JAKARTA, July 3 (Reuters) - Indonesian police threw up road blocks and more than 400 checkpoints on the islands of Java and Bali to ensure hundreds of millions of people stayed home on Saturday, the first day of stricter curbs on movement to limit the spread of COVID-19.
As it battles one of Asia’s worst coronavirus outbreaks, the world’s fourth most populous nation has seen record new infections on eight of the past 12 days, with Friday bringing 25,830 cases and a high of 539 deaths.
“We are setting up (patrols) in 21 locations where typically there are crowds,” Istiono, the head of national traffic police, who goes by one name, told a news conference late on Friday.
“Where there are street stalls and cafes, we will close those streets, maybe from around 6 p.m. until 4 a.m.”
Saturday’s more stringent curbs, from tighter travel checks to a ban on restaurant dining and outdoor sports and the closure of non-essential workplaces, will run until July 20, but could be extended, if needed, to bring daily infections below 10,000.
More than 21,000 police officers as well as military will fan out across Indonesia’s most populous island of Java and the tourist resort island of Bali to ensure compliance with the new curbs, a police spokesman said.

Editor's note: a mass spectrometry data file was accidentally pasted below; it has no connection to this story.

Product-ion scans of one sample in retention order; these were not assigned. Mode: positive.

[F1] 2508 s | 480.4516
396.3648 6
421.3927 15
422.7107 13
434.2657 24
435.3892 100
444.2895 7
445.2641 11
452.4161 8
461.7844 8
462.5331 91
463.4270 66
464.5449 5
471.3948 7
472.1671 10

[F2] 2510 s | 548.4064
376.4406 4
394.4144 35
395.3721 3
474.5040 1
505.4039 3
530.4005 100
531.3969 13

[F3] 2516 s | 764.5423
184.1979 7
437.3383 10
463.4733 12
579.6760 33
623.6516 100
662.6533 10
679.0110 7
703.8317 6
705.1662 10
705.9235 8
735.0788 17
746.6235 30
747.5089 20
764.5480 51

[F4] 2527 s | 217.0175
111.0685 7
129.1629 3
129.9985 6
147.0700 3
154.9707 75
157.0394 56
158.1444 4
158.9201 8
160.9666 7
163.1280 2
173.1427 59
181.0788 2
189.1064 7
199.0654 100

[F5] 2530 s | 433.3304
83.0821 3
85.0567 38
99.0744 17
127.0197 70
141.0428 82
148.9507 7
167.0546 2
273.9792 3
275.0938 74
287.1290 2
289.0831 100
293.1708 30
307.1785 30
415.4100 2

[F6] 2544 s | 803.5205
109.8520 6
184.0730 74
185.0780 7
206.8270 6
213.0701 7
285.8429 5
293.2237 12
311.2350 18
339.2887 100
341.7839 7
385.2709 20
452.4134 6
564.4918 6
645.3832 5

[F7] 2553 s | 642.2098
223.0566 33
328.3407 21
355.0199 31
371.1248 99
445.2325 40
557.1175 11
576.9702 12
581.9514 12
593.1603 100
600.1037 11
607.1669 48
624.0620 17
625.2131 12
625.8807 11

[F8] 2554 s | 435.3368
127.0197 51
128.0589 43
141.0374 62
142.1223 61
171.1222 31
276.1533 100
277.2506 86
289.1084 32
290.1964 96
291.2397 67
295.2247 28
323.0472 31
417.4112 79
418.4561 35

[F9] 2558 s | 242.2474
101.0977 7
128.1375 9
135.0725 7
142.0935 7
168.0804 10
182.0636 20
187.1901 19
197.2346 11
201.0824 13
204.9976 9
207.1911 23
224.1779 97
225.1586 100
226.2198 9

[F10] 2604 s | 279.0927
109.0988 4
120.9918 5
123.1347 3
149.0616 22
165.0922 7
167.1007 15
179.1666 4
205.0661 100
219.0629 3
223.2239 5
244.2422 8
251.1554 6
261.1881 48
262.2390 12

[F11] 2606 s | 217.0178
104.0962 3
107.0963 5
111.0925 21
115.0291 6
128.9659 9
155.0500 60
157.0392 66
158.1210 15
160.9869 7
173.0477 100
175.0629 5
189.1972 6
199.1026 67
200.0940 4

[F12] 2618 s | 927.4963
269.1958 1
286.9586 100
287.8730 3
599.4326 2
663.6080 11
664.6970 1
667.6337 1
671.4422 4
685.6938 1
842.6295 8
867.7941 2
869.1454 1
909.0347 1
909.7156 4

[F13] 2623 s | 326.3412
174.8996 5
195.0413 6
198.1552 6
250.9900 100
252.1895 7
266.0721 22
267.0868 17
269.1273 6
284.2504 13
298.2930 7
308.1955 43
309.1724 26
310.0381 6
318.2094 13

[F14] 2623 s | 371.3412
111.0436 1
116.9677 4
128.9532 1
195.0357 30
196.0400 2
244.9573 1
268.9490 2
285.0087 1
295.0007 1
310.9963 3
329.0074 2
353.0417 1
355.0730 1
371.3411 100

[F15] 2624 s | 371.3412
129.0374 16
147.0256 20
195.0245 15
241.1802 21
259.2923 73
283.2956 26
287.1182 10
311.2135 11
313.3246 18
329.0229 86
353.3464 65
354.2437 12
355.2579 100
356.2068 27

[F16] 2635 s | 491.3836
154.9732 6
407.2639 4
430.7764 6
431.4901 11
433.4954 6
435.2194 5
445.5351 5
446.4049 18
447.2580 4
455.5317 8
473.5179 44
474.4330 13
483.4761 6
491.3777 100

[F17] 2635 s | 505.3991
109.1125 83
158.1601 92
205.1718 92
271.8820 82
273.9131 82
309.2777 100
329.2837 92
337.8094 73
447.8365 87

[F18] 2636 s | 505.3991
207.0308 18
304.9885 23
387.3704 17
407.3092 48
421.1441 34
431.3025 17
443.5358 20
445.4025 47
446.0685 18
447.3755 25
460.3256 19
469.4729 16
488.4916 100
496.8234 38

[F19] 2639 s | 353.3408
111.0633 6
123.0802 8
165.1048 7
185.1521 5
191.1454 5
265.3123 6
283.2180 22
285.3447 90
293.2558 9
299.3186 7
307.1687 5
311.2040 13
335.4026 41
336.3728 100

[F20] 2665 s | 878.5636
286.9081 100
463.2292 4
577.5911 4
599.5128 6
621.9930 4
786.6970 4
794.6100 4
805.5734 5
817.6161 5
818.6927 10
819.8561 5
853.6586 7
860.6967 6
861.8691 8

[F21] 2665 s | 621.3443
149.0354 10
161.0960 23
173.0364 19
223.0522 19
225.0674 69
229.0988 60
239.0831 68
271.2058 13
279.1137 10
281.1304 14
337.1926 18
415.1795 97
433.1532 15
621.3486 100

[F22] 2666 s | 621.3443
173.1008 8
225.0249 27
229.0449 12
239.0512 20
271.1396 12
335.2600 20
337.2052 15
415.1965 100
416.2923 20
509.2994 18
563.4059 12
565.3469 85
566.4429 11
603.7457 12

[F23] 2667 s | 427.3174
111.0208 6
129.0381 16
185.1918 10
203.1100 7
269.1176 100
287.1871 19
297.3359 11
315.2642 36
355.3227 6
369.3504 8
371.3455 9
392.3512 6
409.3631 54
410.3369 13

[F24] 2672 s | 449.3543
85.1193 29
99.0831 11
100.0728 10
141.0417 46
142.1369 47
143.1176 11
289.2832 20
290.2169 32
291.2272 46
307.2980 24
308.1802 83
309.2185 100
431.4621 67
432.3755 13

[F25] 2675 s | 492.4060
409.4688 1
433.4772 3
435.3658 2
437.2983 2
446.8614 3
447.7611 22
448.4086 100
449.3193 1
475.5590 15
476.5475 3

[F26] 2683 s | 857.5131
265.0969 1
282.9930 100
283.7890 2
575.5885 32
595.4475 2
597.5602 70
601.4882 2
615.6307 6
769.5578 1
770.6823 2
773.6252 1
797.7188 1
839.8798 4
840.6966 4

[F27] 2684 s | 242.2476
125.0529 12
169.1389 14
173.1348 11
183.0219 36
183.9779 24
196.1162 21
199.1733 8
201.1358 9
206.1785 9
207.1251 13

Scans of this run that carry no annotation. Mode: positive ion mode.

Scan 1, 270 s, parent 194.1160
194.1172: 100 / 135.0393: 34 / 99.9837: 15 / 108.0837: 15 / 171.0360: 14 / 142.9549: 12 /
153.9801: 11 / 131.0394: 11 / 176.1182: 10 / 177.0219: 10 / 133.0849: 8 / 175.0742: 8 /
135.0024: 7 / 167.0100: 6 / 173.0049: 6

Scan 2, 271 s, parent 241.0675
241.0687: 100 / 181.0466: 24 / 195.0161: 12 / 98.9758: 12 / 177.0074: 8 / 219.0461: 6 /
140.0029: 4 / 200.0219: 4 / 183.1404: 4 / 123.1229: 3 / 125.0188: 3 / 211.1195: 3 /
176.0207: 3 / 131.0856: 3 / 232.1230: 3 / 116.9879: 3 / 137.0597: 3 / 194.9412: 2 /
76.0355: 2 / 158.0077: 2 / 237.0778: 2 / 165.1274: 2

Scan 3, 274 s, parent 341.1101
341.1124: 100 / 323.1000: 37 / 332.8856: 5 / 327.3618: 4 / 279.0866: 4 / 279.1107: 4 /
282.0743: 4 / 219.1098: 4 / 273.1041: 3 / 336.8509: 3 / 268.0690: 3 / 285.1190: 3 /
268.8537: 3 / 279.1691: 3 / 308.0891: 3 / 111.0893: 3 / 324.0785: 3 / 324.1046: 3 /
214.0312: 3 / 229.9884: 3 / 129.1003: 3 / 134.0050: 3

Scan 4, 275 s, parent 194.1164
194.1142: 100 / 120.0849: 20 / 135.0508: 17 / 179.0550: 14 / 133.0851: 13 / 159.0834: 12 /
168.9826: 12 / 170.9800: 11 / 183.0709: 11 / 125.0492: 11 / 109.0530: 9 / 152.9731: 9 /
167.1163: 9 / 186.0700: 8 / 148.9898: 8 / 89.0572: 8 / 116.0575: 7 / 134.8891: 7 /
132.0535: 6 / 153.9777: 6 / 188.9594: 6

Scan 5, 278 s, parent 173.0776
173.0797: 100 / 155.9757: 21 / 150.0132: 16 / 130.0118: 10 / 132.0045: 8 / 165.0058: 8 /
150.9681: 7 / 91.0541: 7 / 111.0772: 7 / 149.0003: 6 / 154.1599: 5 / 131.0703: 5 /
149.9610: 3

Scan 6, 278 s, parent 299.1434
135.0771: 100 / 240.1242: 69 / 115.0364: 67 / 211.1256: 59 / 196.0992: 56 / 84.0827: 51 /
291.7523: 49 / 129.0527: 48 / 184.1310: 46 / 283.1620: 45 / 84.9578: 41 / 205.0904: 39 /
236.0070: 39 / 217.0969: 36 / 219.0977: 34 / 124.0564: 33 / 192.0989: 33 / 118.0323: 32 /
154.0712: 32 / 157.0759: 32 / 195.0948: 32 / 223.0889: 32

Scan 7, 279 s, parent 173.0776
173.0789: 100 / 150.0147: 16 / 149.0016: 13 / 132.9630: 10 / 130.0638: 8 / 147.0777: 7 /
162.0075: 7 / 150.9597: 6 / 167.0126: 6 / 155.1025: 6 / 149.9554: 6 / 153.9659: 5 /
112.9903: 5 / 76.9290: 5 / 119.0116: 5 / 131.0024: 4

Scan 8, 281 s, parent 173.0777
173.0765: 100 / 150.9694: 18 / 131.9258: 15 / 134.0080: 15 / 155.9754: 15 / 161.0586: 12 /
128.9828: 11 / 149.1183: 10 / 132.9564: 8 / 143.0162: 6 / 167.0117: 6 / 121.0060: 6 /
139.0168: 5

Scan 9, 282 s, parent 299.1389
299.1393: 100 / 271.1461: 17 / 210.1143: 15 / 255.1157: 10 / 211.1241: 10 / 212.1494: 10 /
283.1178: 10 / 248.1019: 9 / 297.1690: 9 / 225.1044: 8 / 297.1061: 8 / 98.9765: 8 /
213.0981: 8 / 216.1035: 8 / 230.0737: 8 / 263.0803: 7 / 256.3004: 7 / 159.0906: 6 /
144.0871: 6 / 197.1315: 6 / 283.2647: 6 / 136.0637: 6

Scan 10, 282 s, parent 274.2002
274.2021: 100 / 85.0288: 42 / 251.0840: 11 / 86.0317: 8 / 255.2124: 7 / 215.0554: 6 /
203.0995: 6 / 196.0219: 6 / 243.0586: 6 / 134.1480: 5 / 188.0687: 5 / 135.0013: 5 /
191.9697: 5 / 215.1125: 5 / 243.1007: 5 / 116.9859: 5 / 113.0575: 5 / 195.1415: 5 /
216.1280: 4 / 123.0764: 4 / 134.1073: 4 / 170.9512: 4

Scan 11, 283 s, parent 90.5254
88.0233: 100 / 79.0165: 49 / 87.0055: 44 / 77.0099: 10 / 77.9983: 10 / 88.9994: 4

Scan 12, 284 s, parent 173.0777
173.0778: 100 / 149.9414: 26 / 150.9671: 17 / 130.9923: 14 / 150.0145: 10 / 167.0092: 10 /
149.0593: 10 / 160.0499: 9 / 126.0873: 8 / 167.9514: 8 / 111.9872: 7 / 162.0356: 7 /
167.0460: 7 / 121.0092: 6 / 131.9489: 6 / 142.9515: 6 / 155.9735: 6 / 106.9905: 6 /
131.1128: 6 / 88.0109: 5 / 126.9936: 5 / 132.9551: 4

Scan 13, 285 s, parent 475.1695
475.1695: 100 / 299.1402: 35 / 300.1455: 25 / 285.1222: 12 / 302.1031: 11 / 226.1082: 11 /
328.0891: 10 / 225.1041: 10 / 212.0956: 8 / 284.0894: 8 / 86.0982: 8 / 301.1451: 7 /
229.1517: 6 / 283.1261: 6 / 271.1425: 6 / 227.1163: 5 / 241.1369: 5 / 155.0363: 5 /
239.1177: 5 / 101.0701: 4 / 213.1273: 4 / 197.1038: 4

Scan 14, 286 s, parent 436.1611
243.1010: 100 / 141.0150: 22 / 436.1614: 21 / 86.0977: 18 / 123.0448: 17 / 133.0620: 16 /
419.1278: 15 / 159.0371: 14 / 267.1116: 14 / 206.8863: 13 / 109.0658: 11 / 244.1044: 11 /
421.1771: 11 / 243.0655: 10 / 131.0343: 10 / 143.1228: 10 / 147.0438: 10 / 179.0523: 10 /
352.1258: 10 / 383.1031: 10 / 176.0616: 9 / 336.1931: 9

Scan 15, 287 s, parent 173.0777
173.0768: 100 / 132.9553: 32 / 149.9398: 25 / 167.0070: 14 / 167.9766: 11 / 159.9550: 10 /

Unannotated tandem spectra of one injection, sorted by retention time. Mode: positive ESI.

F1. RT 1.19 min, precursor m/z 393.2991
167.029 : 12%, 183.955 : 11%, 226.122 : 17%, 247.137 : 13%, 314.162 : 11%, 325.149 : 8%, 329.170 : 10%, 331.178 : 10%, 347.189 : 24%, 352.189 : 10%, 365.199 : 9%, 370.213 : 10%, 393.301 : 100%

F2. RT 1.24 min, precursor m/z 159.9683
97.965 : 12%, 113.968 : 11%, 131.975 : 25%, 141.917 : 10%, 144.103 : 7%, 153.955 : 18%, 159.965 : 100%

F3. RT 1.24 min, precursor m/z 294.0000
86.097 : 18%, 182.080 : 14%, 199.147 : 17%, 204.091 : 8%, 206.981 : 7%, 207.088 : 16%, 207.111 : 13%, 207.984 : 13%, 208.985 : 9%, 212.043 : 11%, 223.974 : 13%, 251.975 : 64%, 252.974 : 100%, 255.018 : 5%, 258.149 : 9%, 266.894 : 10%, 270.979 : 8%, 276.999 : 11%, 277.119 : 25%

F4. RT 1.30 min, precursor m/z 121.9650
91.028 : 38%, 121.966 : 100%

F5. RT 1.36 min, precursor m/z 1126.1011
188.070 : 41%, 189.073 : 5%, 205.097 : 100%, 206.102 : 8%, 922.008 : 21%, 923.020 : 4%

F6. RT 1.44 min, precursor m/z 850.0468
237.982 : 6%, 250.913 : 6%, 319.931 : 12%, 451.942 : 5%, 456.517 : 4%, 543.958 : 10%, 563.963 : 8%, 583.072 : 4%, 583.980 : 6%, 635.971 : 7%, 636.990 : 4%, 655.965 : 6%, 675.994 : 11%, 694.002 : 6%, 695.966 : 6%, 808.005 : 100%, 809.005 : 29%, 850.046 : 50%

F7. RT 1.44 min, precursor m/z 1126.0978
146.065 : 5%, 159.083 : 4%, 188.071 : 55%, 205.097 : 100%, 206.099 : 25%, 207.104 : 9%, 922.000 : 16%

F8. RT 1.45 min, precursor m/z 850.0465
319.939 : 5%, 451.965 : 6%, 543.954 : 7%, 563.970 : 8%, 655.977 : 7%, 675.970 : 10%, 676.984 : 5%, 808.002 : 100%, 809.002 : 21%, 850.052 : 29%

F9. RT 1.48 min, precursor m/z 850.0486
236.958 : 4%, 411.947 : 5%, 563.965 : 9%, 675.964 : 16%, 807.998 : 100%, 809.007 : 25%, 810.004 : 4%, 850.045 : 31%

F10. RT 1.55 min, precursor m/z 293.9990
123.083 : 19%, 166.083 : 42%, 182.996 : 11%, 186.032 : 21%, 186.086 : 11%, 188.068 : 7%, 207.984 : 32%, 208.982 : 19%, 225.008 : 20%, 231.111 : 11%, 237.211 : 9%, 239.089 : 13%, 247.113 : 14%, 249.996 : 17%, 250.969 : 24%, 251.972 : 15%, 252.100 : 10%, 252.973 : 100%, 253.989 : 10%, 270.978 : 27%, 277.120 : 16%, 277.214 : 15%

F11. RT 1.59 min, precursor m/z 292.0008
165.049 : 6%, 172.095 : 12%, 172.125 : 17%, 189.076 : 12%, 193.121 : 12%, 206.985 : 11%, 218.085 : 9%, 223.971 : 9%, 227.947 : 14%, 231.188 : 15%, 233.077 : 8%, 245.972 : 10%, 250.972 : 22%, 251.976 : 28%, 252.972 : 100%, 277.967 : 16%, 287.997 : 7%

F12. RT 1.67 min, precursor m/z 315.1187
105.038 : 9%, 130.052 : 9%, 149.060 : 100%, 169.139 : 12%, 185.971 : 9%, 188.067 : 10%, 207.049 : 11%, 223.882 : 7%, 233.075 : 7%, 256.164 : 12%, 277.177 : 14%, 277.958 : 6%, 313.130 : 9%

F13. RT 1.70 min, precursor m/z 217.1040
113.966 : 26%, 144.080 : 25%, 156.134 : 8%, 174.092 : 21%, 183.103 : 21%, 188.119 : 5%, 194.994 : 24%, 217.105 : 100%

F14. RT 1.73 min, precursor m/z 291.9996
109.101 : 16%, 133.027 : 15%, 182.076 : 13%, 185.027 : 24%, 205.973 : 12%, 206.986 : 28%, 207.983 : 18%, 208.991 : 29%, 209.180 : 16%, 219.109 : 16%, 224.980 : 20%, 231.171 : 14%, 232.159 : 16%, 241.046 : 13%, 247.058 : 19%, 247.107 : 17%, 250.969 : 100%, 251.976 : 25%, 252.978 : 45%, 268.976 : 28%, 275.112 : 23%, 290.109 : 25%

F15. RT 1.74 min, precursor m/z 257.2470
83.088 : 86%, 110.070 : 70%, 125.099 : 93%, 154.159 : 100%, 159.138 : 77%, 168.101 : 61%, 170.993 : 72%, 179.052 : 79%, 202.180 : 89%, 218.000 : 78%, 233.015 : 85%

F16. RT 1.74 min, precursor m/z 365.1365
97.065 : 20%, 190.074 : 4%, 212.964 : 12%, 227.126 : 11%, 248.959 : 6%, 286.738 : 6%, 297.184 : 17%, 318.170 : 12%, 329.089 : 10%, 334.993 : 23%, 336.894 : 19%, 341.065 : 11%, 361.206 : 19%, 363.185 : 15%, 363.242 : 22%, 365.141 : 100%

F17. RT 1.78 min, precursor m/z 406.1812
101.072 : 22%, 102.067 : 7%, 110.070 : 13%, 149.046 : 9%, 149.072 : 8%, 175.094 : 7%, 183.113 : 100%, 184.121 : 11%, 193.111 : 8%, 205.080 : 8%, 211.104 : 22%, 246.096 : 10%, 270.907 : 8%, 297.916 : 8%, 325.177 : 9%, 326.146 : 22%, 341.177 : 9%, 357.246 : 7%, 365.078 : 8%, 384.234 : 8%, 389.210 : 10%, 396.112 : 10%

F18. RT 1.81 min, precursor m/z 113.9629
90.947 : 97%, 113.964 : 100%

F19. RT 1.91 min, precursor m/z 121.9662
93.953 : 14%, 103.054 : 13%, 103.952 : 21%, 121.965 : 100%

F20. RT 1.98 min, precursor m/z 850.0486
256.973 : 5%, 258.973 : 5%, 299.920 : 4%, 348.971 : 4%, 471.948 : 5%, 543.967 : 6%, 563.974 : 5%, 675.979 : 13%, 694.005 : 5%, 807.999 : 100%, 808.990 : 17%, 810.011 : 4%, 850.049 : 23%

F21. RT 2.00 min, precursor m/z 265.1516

At the road blocks and checkpoints on the islands, police will conduct random tests and enforce curfews.
Vaccinated travellers with a negative swab test will be permitted to make long-distance journeys, however.
The highly infectious Delta variant first identified in India, where it caused a spike in infections, is spreading in Indonesia and pushing hospitals across Java to the brink.
Indonesia is set to receive vaccines donated by foreign countries to help speed its vaccination drive, which has covered just 7.6% of a target of 181.5 million people by January.
Until now, it has relied mainly on a vaccine from China’s Sinovac Biotech.
Indonesia’s tally of infections stands at 2.2 million, with a death toll of more than 59,500.
Reporting by Fransiska Nangoy and Tabita Diela; Writing by Gayatri Suroyo; Editing by Clarence Fernandez